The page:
high school

Tick Tock, a Vitamin C Clock

In this Activity, students make a chemical clock using chemicals found in the supermarket: vitamin C tablets, tincture of iodine (2%), hydrogen peroxide (3%), and liquid laundry starch. They investigate what happens to the speed of the clock when the reactant solutions are made more or less dilute.

Liver and Onions: DNA Extraction from Animal and Plant Tissues

In this Activity, students extract DNA from liver and onion cells, and precipitate the DNA. The Activity fits well with a discussion of nucleic acids, hydrogen bonding, genetic coding, and heredity. DNA extraction can also be used in conjunction with a discussion of polymers and their properties.

Lego Stoichiometry

In this Activity, students use building-block car kits to explore stoichiometry in a concrete manner. They determine the relationship between the number and mass of each required car component (the pieces in the kit) and the mass of the final product (the completed car). This Activity works well as either an introduction or review of stoichiometry.

The Effects of Temperature on Lightsticks

In this Activity, students observe and compare the behavior of three lightsticks that are exposed to three different temperature ranges (cold, room temperature, and hot). The Activity could be used early in the school year to give students practice in making detailed observations and devising reasonable explanations for those observations. It illustrates the use of qualitative vs.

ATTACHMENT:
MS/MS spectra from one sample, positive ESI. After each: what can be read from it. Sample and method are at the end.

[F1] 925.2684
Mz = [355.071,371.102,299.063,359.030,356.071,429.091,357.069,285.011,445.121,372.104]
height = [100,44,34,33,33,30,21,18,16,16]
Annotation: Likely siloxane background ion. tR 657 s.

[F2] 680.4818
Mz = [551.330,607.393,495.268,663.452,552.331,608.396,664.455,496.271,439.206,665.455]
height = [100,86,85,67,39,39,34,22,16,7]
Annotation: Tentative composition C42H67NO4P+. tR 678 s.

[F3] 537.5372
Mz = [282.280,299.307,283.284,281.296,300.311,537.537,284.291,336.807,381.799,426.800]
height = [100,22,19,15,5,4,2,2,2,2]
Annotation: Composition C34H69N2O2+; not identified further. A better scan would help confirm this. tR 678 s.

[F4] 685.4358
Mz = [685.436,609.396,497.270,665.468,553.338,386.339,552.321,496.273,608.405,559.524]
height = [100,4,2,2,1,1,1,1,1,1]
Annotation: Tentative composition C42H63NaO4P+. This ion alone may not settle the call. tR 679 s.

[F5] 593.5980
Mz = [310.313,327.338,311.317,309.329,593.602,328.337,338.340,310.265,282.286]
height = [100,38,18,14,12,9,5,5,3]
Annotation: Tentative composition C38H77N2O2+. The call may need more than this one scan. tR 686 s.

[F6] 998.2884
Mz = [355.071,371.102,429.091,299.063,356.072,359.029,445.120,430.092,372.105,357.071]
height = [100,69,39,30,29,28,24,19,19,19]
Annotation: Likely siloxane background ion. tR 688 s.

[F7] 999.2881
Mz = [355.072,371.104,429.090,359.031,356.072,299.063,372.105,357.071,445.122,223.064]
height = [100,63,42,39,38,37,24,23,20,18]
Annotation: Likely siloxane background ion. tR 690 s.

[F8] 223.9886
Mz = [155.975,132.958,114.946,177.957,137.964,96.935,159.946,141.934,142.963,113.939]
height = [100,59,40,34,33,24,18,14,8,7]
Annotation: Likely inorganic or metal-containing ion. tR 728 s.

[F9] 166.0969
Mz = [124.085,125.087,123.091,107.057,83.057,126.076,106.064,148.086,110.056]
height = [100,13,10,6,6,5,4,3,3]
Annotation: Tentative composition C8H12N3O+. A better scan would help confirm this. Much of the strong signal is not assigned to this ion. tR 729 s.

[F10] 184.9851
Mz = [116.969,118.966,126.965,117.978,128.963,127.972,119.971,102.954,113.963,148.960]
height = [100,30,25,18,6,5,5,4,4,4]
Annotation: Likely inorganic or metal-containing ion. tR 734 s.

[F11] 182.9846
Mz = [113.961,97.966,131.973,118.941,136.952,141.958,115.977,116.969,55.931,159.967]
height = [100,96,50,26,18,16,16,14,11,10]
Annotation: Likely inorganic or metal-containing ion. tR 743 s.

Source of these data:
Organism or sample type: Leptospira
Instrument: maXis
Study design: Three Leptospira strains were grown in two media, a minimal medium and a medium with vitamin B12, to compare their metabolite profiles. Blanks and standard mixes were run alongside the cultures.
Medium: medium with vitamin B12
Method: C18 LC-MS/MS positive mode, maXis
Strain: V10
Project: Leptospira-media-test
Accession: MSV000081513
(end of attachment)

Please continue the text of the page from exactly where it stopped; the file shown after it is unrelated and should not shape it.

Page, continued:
An After-Dinner Trick

In this Activity, students investigate a classic chemistry demonstration that uses the phenomenon of freezing-point depression to lift an ice cube out of a glass of water with a thread. They first test how adding salt, pepper, cream, and sugar to cold water affects the temperature.

Soup or Salad? Investigating the Action of Enzymes in Fruit on Gelatin

In this Activity, students observe gelatin samples treated with substances that may or may not have an enzymatic effect on the protein in the gelatin. Substances used are fresh pineapple, canned pineapple, fresh pineapple that has been frozen and microwaved, and meat tenderizer.

Meltdown Showdown! Which Deicer Works Best?

In this Activity, students test two chemical deicers, rock salt (sodium chloride) and calcium chloride, to determine which melts ice better and whether it is worth the extra cost to buy a more expensive deicer. They perform three tests comparing the two deicers, predict which will be more effective at melting through a thin disk of ice, and then test their prediction.

Measurements for a Rainy Day

In this Activity, students collect data outdoors on a rainy day using plates and paper towels and use the information to calculate the rate of rainfall. This Activity reinforces ideas about density, mass, volume, area, length, and units.

Blueprint Photography by the Cyanotype Process

In this Activity, students prepare cyanotype paper and use it to "photograph" different items using sunlight. This Activity demonstrates catalysis of chemical reactions by ultraviolet (UV) light using one of the earliest photographic processes, the cyanotype process. It is useful as an introduction to the damaging effects of UV radiation on living organisms and the role of sunscreens.